Artist Residency, Artist Community

Located on 150 acres of redwood forest, Project 387 provided a multidisciplinary residency program offering a community-based living and working experience for artists in all career stages. The residency was a unique opportunity to delve into the creative process in a focused, exploratory, and rigorous manner while removed from the clamor of urban distractions.

After four amazing seasons, Project 387 made the tough choice to cease operations. We will never forget the amazing experiences we had with a truly wonderful community of artists. It was our honor to provide time and space for artists to explore their creative process. This website serves as an archive to that time.

Meet Alison Stigora!

In our second digital interview of the season, Alison Stigora answered a few questions about her practice and upcoming work at Project 387. Read on! 

Tell us briefly about the focus of your work. What are some of the themes you are exploring these days?

I am very interested in how our experiences of landscape and architecture affect our sense of scale. I have been looking at how light interacts with transparent materials and can transform our perception of a space. The theme of transparency- in terms of what we choose to reveal or conceal from one another- is something I've been exploring for awhile.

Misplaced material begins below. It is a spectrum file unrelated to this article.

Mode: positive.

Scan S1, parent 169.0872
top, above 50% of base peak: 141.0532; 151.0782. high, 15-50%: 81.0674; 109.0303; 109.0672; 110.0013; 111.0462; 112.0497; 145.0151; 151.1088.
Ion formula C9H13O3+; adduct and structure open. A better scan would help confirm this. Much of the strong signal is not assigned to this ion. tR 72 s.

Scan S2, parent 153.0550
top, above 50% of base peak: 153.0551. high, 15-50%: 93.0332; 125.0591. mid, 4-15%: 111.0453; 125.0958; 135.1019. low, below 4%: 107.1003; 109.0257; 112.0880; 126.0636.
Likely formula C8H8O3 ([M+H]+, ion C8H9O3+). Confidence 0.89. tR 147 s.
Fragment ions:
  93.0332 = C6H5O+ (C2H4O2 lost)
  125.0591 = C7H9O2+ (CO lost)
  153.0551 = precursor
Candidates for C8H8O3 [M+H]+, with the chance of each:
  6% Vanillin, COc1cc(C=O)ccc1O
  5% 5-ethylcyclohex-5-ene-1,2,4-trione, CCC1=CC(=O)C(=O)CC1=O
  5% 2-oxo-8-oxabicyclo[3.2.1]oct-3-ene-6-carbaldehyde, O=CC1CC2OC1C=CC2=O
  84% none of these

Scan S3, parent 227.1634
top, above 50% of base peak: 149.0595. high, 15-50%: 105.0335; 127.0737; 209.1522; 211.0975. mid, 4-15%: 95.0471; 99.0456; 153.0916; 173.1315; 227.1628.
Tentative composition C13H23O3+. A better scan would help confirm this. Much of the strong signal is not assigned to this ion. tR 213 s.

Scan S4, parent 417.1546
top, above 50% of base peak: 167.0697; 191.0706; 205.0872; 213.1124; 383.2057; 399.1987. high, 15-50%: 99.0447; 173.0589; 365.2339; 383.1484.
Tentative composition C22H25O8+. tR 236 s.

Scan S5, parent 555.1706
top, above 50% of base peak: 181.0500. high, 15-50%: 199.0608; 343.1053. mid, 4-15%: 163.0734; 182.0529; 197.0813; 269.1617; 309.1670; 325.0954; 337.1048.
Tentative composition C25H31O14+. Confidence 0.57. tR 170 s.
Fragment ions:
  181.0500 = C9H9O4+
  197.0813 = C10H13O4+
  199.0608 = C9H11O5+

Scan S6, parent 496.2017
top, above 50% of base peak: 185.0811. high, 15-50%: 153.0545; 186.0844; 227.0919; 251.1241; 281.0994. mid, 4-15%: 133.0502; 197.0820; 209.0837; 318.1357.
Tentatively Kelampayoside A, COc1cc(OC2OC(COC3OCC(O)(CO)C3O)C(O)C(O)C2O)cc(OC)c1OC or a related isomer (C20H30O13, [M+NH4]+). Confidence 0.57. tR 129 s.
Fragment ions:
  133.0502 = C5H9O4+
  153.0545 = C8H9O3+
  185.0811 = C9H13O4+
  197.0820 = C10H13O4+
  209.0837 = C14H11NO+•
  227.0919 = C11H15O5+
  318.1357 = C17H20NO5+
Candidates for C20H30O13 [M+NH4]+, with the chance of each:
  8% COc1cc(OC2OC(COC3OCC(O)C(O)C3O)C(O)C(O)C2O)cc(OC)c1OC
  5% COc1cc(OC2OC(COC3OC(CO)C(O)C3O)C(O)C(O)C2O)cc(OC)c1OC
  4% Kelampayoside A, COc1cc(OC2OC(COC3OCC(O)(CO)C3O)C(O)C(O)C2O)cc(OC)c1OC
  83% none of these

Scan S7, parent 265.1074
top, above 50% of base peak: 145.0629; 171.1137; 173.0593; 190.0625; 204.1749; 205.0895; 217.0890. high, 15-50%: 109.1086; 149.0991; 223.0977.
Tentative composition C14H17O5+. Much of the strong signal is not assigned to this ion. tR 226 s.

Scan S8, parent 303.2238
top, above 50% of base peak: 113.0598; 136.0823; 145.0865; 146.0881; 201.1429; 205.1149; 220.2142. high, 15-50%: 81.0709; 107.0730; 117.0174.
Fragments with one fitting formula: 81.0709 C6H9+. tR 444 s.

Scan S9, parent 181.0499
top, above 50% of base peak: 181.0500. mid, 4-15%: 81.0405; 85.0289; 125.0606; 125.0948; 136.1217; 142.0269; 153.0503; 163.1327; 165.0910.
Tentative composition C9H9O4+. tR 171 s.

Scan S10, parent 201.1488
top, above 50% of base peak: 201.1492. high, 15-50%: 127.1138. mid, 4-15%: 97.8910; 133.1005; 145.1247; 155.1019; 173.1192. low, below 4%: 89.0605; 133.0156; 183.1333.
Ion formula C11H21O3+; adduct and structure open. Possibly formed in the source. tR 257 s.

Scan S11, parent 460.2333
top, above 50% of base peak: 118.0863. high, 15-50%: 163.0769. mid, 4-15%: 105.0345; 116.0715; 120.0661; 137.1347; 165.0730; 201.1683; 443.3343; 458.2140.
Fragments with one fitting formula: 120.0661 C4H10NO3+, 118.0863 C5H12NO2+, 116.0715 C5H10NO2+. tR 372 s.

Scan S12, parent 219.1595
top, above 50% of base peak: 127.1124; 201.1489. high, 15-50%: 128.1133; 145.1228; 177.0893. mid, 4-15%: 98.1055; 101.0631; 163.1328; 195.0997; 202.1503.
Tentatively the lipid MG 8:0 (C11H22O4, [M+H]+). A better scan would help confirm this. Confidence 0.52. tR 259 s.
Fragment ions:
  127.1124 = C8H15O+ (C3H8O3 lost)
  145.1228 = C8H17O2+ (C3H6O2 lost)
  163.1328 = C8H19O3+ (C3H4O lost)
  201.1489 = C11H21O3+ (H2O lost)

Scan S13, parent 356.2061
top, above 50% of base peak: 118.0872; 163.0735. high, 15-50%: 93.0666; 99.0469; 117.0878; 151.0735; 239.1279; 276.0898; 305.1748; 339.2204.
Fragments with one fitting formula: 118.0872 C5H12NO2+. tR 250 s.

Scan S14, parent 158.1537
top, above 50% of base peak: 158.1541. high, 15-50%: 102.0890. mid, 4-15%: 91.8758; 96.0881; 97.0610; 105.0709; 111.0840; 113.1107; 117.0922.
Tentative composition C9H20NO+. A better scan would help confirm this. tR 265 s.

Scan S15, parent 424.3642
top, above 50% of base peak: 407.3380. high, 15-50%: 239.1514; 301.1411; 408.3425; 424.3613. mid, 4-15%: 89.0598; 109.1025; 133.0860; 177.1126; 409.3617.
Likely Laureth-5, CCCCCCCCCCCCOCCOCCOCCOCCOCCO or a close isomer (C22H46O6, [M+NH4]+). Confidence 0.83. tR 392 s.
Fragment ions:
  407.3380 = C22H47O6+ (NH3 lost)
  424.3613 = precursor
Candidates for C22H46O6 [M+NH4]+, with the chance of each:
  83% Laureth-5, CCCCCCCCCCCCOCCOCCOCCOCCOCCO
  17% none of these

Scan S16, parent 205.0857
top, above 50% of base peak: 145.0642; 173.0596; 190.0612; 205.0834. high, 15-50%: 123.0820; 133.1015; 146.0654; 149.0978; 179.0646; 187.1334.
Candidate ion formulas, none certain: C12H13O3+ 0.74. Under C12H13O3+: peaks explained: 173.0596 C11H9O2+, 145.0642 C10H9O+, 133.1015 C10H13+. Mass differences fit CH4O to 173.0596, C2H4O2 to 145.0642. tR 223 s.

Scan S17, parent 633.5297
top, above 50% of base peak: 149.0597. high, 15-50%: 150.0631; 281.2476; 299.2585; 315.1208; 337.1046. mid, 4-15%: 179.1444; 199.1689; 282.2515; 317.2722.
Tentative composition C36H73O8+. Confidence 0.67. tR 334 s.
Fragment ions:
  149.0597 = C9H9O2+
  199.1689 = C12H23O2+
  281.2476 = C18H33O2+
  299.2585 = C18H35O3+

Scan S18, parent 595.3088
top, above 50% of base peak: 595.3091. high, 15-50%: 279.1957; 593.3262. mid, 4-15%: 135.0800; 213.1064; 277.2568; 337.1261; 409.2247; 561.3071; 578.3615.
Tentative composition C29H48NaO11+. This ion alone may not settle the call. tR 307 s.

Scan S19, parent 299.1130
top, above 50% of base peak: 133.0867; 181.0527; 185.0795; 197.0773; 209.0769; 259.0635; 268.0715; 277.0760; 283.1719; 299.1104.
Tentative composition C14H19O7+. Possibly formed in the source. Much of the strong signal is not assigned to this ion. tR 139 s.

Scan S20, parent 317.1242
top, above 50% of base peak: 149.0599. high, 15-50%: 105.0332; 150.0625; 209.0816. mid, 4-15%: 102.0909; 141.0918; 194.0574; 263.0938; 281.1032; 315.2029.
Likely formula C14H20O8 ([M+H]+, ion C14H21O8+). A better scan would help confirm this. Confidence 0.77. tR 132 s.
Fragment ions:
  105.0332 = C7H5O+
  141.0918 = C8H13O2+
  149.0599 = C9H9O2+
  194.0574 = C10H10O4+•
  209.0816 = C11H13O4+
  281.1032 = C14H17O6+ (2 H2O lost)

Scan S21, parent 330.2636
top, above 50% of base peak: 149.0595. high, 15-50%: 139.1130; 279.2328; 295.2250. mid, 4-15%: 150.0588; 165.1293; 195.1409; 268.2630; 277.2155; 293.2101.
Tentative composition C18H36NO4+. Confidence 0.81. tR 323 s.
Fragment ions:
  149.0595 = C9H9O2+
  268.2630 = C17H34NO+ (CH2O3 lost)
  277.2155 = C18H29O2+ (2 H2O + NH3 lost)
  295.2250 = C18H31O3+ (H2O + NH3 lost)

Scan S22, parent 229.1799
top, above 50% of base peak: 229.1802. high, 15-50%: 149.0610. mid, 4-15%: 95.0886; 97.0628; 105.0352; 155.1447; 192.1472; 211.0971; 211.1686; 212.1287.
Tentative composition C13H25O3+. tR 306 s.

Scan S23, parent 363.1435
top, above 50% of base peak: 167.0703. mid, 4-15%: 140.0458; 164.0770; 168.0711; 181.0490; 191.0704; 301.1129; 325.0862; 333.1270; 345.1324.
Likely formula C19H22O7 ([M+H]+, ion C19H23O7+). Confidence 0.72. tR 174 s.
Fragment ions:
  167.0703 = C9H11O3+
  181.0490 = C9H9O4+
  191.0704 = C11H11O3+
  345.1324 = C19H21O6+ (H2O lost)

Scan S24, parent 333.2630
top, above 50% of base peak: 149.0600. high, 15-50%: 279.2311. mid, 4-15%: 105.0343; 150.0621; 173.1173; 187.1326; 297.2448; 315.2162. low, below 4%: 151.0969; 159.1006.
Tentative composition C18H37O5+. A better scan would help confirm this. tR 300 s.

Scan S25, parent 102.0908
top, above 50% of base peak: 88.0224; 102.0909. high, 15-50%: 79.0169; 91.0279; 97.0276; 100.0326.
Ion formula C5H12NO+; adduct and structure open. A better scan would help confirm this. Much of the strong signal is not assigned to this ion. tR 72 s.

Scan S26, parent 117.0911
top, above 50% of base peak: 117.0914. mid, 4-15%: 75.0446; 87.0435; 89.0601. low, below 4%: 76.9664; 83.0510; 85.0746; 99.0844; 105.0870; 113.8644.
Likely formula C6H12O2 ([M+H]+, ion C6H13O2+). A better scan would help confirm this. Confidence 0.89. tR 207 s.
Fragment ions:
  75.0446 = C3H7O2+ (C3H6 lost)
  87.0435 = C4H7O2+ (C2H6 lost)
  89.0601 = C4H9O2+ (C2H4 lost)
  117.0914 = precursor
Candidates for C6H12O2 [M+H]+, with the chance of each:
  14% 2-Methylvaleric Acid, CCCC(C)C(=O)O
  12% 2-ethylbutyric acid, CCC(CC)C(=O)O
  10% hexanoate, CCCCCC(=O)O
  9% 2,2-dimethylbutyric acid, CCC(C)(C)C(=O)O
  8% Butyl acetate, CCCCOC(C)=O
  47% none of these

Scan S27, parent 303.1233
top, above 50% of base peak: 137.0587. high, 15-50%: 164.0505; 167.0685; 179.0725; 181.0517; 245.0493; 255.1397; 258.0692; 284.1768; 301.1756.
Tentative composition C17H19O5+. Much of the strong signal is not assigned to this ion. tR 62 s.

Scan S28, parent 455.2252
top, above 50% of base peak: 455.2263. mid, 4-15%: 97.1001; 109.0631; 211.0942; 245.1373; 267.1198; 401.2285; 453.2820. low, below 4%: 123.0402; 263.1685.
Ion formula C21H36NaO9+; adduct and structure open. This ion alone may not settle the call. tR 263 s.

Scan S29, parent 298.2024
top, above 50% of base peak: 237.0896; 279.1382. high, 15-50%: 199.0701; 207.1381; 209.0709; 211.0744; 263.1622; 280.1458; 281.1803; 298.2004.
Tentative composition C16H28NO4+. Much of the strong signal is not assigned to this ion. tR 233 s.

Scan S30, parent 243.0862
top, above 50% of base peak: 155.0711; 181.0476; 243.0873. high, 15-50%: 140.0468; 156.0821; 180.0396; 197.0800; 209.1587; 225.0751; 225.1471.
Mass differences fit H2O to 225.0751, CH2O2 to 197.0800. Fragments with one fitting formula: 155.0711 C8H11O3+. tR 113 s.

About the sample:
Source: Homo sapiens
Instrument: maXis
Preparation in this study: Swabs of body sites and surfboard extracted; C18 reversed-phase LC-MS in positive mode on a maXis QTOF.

What are you looking at, reading, or listening to right now that is influencing your work or process?

At the moment I'm temporarily living in Joshua Tree, CA, which is an incredible expansive desert environment. I'm finding that the rock forms I'm seeing here are influencing my work quite a bit. The raw quality of the landscape and the intense light here are directing me towards some new materials. I've been looking at work by Andrea Zittel, James Turrell, a handful of architects, and the assemblage work of Noah Purifoy.

What does a typical day in the studio/office look like for you?

I'm a night owl, so I tend to start later and work later. I usually work on sculpture and drawing projects simultaneously. When I enter the studio I spend time just looking at what was last completed before launching into anything. I try to pay attention to what I'm seeing and respond to that. Sometimes I'll start with drawing; then get into the heavier sculpture work. The drawing often leads me to understand what needs to be built next.

What's the best advice someone has giving you about your work? The worst?

The best advice was, you know what your work needs better than anyone else. Create what you want to see in the world. Also, manifest your ideas-- get them out into a physical form one way or another. Don't just keep it in your head.

I try to forget the bad advice. 

Are you involved in any upcoming shows/events/happenings?

I will be having an outdoor installation and gallery opening in Joshua Tree, CA on July 11th. I'm also part of an artist-architect collaborative team that will have a large-scale outdoor installation opening in Philadelphia, PA this October.

Is there one particular thing you are most looking forward to at Project 387?

I'm looking forward to experiencing a new environment with great people and creating work in response.